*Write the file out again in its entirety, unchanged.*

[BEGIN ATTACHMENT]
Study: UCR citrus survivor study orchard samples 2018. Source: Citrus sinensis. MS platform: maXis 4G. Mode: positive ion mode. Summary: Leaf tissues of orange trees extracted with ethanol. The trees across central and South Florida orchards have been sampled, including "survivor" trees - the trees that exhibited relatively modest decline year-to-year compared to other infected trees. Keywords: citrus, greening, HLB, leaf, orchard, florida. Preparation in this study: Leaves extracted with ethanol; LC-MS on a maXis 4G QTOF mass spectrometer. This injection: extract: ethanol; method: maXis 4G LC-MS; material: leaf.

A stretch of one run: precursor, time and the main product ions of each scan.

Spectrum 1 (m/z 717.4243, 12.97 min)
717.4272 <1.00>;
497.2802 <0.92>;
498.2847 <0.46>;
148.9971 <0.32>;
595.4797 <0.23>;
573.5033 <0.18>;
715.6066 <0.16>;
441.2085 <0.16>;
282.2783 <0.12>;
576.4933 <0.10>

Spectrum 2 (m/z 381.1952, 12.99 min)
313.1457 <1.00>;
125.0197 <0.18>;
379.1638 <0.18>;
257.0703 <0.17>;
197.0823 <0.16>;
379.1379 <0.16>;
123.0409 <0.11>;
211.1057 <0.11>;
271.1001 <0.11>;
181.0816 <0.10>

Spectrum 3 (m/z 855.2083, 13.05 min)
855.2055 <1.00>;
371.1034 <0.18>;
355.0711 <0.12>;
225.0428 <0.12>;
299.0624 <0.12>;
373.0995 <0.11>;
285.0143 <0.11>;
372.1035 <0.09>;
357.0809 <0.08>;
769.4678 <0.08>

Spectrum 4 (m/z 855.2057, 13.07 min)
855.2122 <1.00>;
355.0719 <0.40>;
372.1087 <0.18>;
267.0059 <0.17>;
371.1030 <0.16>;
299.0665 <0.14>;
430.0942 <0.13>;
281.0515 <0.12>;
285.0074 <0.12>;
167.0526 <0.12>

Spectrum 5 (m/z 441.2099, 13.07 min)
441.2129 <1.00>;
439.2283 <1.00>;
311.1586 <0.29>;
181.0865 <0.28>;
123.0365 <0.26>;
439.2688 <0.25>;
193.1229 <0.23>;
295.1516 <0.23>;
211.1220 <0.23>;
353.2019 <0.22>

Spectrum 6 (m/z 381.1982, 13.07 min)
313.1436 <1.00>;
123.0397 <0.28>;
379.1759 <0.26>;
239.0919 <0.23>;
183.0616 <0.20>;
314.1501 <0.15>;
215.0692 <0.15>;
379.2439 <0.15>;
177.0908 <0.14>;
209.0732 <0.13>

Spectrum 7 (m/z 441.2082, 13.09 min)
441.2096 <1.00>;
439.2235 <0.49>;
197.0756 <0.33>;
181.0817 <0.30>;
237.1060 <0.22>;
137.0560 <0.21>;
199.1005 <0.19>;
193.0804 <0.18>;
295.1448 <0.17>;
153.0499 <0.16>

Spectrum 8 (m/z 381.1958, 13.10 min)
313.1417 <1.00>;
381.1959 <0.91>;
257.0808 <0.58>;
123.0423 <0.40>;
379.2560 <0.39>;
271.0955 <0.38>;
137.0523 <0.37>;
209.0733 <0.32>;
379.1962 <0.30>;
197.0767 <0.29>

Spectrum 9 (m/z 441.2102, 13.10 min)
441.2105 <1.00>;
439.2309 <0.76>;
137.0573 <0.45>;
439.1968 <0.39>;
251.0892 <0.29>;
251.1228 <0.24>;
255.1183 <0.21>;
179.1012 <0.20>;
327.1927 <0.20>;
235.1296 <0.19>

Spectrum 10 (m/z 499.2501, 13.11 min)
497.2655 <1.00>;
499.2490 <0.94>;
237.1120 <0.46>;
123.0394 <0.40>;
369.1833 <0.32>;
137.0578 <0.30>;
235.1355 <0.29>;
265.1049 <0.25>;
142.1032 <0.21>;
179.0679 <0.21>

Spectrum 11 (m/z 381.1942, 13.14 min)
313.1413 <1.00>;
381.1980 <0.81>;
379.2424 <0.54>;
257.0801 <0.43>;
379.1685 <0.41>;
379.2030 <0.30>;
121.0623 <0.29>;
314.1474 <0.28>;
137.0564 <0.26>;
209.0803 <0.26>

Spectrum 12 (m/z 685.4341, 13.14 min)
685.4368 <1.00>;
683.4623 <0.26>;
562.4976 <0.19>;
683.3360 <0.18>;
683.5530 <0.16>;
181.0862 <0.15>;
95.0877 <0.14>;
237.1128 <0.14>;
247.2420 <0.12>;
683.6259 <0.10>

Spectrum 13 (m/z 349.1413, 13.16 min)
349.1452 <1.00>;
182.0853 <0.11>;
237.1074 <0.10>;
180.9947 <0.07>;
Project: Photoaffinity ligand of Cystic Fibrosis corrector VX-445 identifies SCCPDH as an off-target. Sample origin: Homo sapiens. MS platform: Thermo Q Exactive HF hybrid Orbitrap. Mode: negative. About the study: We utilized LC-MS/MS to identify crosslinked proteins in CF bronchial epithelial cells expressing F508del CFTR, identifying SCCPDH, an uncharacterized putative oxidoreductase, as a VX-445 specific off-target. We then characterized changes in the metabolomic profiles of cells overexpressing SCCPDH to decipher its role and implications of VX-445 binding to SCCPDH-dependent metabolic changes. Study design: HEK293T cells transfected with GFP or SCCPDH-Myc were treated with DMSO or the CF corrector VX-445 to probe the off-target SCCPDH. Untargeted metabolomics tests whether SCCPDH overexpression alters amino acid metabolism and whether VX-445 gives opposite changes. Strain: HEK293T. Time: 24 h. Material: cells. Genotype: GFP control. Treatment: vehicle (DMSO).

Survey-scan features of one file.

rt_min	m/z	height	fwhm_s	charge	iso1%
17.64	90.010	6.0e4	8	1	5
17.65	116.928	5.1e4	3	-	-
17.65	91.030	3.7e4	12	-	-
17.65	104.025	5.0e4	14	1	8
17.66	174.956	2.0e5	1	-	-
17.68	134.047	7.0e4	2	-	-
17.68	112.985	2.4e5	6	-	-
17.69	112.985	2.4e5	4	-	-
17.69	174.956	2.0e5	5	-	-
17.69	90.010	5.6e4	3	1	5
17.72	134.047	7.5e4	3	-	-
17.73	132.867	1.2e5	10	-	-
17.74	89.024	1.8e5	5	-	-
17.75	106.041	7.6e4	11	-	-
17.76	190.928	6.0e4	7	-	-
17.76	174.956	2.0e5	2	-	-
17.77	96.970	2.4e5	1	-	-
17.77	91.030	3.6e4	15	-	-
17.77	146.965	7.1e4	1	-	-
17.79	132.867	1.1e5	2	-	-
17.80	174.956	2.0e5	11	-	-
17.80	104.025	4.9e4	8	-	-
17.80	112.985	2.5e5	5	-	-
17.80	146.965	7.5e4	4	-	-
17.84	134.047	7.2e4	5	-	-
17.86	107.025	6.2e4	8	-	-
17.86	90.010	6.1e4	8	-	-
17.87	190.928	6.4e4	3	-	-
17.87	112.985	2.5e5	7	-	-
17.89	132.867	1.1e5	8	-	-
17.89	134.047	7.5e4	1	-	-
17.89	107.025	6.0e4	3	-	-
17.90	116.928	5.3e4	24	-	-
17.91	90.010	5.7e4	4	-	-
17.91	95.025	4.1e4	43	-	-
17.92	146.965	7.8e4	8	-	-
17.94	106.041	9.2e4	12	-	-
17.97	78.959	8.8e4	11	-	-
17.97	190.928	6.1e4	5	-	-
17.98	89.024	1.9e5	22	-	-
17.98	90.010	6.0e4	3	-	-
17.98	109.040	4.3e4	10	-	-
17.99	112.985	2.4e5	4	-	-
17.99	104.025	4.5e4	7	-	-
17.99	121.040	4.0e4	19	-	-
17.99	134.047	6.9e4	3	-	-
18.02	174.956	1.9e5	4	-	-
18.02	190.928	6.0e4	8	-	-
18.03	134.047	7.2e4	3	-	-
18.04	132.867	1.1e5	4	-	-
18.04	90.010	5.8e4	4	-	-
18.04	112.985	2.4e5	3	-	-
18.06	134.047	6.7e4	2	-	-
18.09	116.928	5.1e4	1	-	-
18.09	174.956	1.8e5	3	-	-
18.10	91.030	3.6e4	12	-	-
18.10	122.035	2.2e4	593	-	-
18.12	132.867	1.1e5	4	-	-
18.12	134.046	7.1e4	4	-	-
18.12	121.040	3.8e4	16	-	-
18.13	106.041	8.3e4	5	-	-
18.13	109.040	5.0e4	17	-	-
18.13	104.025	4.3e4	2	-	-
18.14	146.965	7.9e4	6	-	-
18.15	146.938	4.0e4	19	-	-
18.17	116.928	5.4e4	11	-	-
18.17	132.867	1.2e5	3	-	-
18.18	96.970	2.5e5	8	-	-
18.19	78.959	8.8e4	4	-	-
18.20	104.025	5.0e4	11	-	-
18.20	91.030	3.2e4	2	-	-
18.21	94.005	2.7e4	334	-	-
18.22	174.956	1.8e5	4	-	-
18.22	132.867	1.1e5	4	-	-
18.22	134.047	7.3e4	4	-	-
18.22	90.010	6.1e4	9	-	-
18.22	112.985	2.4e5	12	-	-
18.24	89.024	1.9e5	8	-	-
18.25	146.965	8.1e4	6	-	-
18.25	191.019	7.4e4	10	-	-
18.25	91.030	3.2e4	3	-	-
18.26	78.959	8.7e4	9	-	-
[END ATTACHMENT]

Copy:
Study: UCR citrus survivor study orchard samples 2018. Source: Citrus sinensis. MS platform: maXis 4G. Mode: positive ion mode. Summary: Leaf tissues of orange trees extracted with ethanol. The trees across central and South Florida orchards have been sampled, including "survivor" trees - the trees that exhibited relatively modest decline year-to-year compared to other infected trees. Keywords: citrus, greening, HLB, leaf, orchard, florida. Preparation in this study: Leaves extracted with ethanol; LC-MS on a maXis 4G QTOF mass spectrometer. This injection: extract: ethanol; method: maXis 4G LC-MS; material: leaf.

A stretch of one run: precursor, time and the main product ions of each scan.

Spectrum 1 (m/z 717.4243, 12.97 min)
717.4272 <1.00>;
497.2802 <0.92>;
498.2847 <0.46>;
148.9971 <0.32>;
595.4797 <0.23>;
573.5033 <0.18>;
715.6066 <0.16>;
441.2085 <0.16>;
282.2783 <0.12>;
576.4933 <0.10>

Spectrum 2 (m/z 381.1952, 12.99 min)
313.1457 <1.00>;
125.0197 <0.18>;
379.1638 <0.18>;
257.0703 <0.17>;
197.0823 <0.16>;
379.1379 <0.16>;
123.0409 <0.11>;
211.1057 <0.11>;
271.1001 <0.11>;
181.0816 <0.10>

Spectrum 3 (m/z 855.2083, 13.05 min)
855.2055 <1.00>;
371.1034 <0.18>;
355.0711 <0.12>;
225.0428 <0.12>;
299.0624 <0.12>;
373.0995 <0.11>;
285.0143 <0.11>;
372.1035 <0.09>;
357.0809 <0.08>;
769.4678 <0.08>

Spectrum 4 (m/z 855.2057, 13.07 min)
855.2122 <1.00>;
355.0719 <0.40>;
372.1087 <0.18>;
267.0059 <0.17>;
371.1030 <0.16>;
299.0665 <0.14>;
430.0942 <0.13>;
281.0515 <0.12>;
285.0074 <0.12>;
167.0526 <0.12>

Spectrum 5 (m/z 441.2099, 13.07 min)
441.2129 <1.00>;
439.2283 <1.00>;
311.1586 <0.29>;
181.0865 <0.28>;
123.0365 <0.26>;
439.2688 <0.25>;
193.1229 <0.23>;
295.1516 <0.23>;
211.1220 <0.23>;
353.2019 <0.22>

Spectrum 6 (m/z 381.1982, 13.07 min)
313.1436 <1.00>;
123.0397 <0.28>;
379.1759 <0.26>;
239.0919 <0.23>;
183.0616 <0.20>;
314.1501 <0.15>;
215.0692 <0.15>;
379.2439 <0.15>;
177.0908 <0.14>;
209.0732 <0.13>

Spectrum 7 (m/z 441.2082, 13.09 min)
441.2096 <1.00>;
439.2235 <0.49>;
197.0756 <0.33>;
181.0817 <0.30>;
237.1060 <0.22>;
137.0560 <0.21>;
199.1005 <0.19>;
193.0804 <0.18>;
295.1448 <0.17>;
153.0499 <0.16>

Spectrum 8 (m/z 381.1958, 13.10 min)
313.1417 <1.00>;
381.1959 <0.91>;
257.0808 <0.58>;
123.0423 <0.40>;
379.2560 <0.39>;
271.0955 <0.38>;
137.0523 <0.37>;
209.0733 <0.32>;
379.1962 <0.30>;
197.0767 <0.29>

Spectrum 9 (m/z 441.2102, 13.10 min)
441.2105 <1.00>;
439.2309 <0.76>;
137.0573 <0.45>;
439.1968 <0.39>;
251.0892 <0.29>;
251.1228 <0.24>;
255.1183 <0.21>;
179.1012 <0.20>;
327.1927 <0.20>;
235.1296 <0.19>

Spectrum 10 (m/z 499.2501, 13.11 min)
497.2655 <1.00>;
499.2490 <0.94>;
237.1120 <0.46>;
123.0394 <0.40>;
369.1833 <0.32>;
137.0578 <0.30>;
235.1355 <0.29>;
265.1049 <0.25>;
142.1032 <0.21>;
179.0679 <0.21>

Spectrum 11 (m/z 381.1942, 13.14 min)
313.1413 <1.00>;
381.1980 <0.81>;
379.2424 <0.54>;
257.0801 <0.43>;
379.1685 <0.41>;
379.2030 <0.30>;
121.0623 <0.29>;
314.1474 <0.28>;
137.0564 <0.26>;
209.0803 <0.26>

Spectrum 12 (m/z 685.4341, 13.14 min)
685.4368 <1.00>;
683.4623 <0.26>;
562.4976 <0.19>;
683.3360 <0.18>;
683.5530 <0.16>;
181.0862 <0.15>;
95.0877 <0.14>;
237.1128 <0.14>;
247.2420 <0.12>;
683.6259 <0.10>

Spectrum 13 (m/z 349.1413, 13.16 min)
349.1452 <1.00>;
182.0853 <0.11>;
237.1074 <0.10>;
180.9947 <0.07>;
Project: Photoaffinity ligand of Cystic Fibrosis corrector VX-445 identifies SCCPDH as an off-target. Sample origin: Homo sapiens. MS platform: Thermo Q Exactive HF hybrid Orbitrap. Mode: negative. About the study: We utilized LC-MS/MS to identify crosslinked proteins in CF bronchial epithelial cells expressing F508del CFTR, identifying SCCPDH, an uncharacterized putative oxidoreductase, as a VX-445 specific off-target. We then characterized changes in the metabolomic profiles of cells overexpressing SCCPDH to decipher its role and implications of VX-445 binding to SCCPDH-dependent metabolic changes. Study design: HEK293T cells transfected with GFP or SCCPDH-Myc were treated with DMSO or the CF corrector VX-445 to probe the off-target SCCPDH. Untargeted metabolomics tests whether SCCPDH overexpression alters amino acid metabolism and whether VX-445 gives opposite changes. Strain: HEK293T. Time: 24 h. Material: cells. Genotype: GFP control. Treatment: vehicle (DMSO).

Survey-scan features of one file.

rt_min	m/z	height	fwhm_s	charge	iso1%
17.64	90.010	6.0e4	8	1	5
17.65	116.928	5.1e4	3	-	-
17.65	91.030	3.7e4	12	-	-
17.65	104.025	5.0e4	14	1	8
17.66	174.956	2.0e5	1	-	-
17.68	134.047	7.0e4	2	-	-
17.68	112.985	2.4e5	6	-	-
17.69	112.985	2.4e5	4	-	-
17.69	174.956	2.0e5	5	-	-
17.69	90.010	5.6e4	3	1	5
17.72	134.047	7.5e4	3	-	-
17.73	132.867	1.2e5	10	-	-
17.74	89.024	1.8e5	5	-	-
17.75	106.041	7.6e4	11	-	-
17.76	190.928	6.0e4	7	-	-
17.76	174.956	2.0e5	2	-	-
17.77	96.970	2.4e5	1	-	-
17.77	91.030	3.6e4	15	-	-
17.77	146.965	7.1e4	1	-	-
17.79	132.867	1.1e5	2	-	-
17.80	174.956	2.0e5	11	-	-
17.80	104.025	4.9e4	8	-	-
17.80	112.985	2.5e5	5	-	-
17.80	146.965	7.5e4	4	-	-
17.84	134.047	7.2e4	5	-	-
17.86	107.025	6.2e4	8	-	-
17.86	90.010	6.1e4	8	-	-
17.87	190.928	6.4e4	3	-	-
17.87	112.985	2.5e5	7	-	-
17.89	132.867	1.1e5	8	-	-
17.89	134.047	7.5e4	1	-	-
17.89	107.025	6.0e4	3	-	-
17.90	116.928	5.3e4	24	-	-
17.91	90.010	5.7e4	4	-	-
17.91	95.025	4.1e4	43	-	-
17.92	146.965	7.8e4	8	-	-
17.94	106.041	9.2e4	12	-	-
17.97	78.959	8.8e4	11	-	-
17.97	190.928	6.1e4	5	-	-
17.98	89.024	1.9e5	22	-	-
17.98	90.010	6.0e4	3	-	-
17.98	109.040	4.3e4	10	-	-
17.99	112.985	2.4e5	4	-	-
17.99	104.025	4.5e4	7	-	-
17.99	121.040	4.0e4	19	-	-
17.99	134.047	6.9e4	3	-	-
18.02	174.956	1.9e5	4	-	-
18.02	190.928	6.0e4	8	-	-
18.03	134.047	7.2e4	3	-	-
18.04	132.867	1.1e5	4	-	-
18.04	90.010	5.8e4	4	-	-
18.04	112.985	2.4e5	3	-	-
18.06	134.047	6.7e4	2	-	-
18.09	116.928	5.1e4	1	-	-
18.09	174.956	1.8e5	3	-	-
18.10	91.030	3.6e4	12	-	-
18.10	122.035	2.2e4	593	-	-
18.12	132.867	1.1e5	4	-	-
18.12	134.046	7.1e4	4	-	-
18.12	121.040	3.8e4	16	-	-
18.13	106.041	8.3e4	5	-	-
18.13	109.040	5.0e4	17	-	-
18.13	104.025	4.3e4	2	-	-
18.14	146.965	7.9e4	6	-	-
18.15	146.938	4.0e4	19	-	-
18.17	116.928	5.4e4	11	-	-
18.17	132.867	1.2e5	3	-	-
18.18	96.970	2.5e5	8	-	-
18.19	78.959	8.8e4	4	-	-
18.20	104.025	5.0e4	11	-	-
18.20	91.030	3.2e4	2	-	-
18.21	94.005	2.7e4	334	-	-
18.22	174.956	1.8e5	4	-	-
18.22	132.867	1.1e5	4	-	-
18.22	134.047	7.3e4	4	-	-
18.22	90.010	6.1e4	9	-	-
18.22	112.985	2.4e5	12	-	-
18.24	89.024	1.9e5	8	-	-
18.25	146.965	8.1e4	6	-	-
18.25	191.019	7.4e4	10	-	-
18.25	91.030	3.2e4	3	-	-
18.26	78.959	8.7e4	9	-	-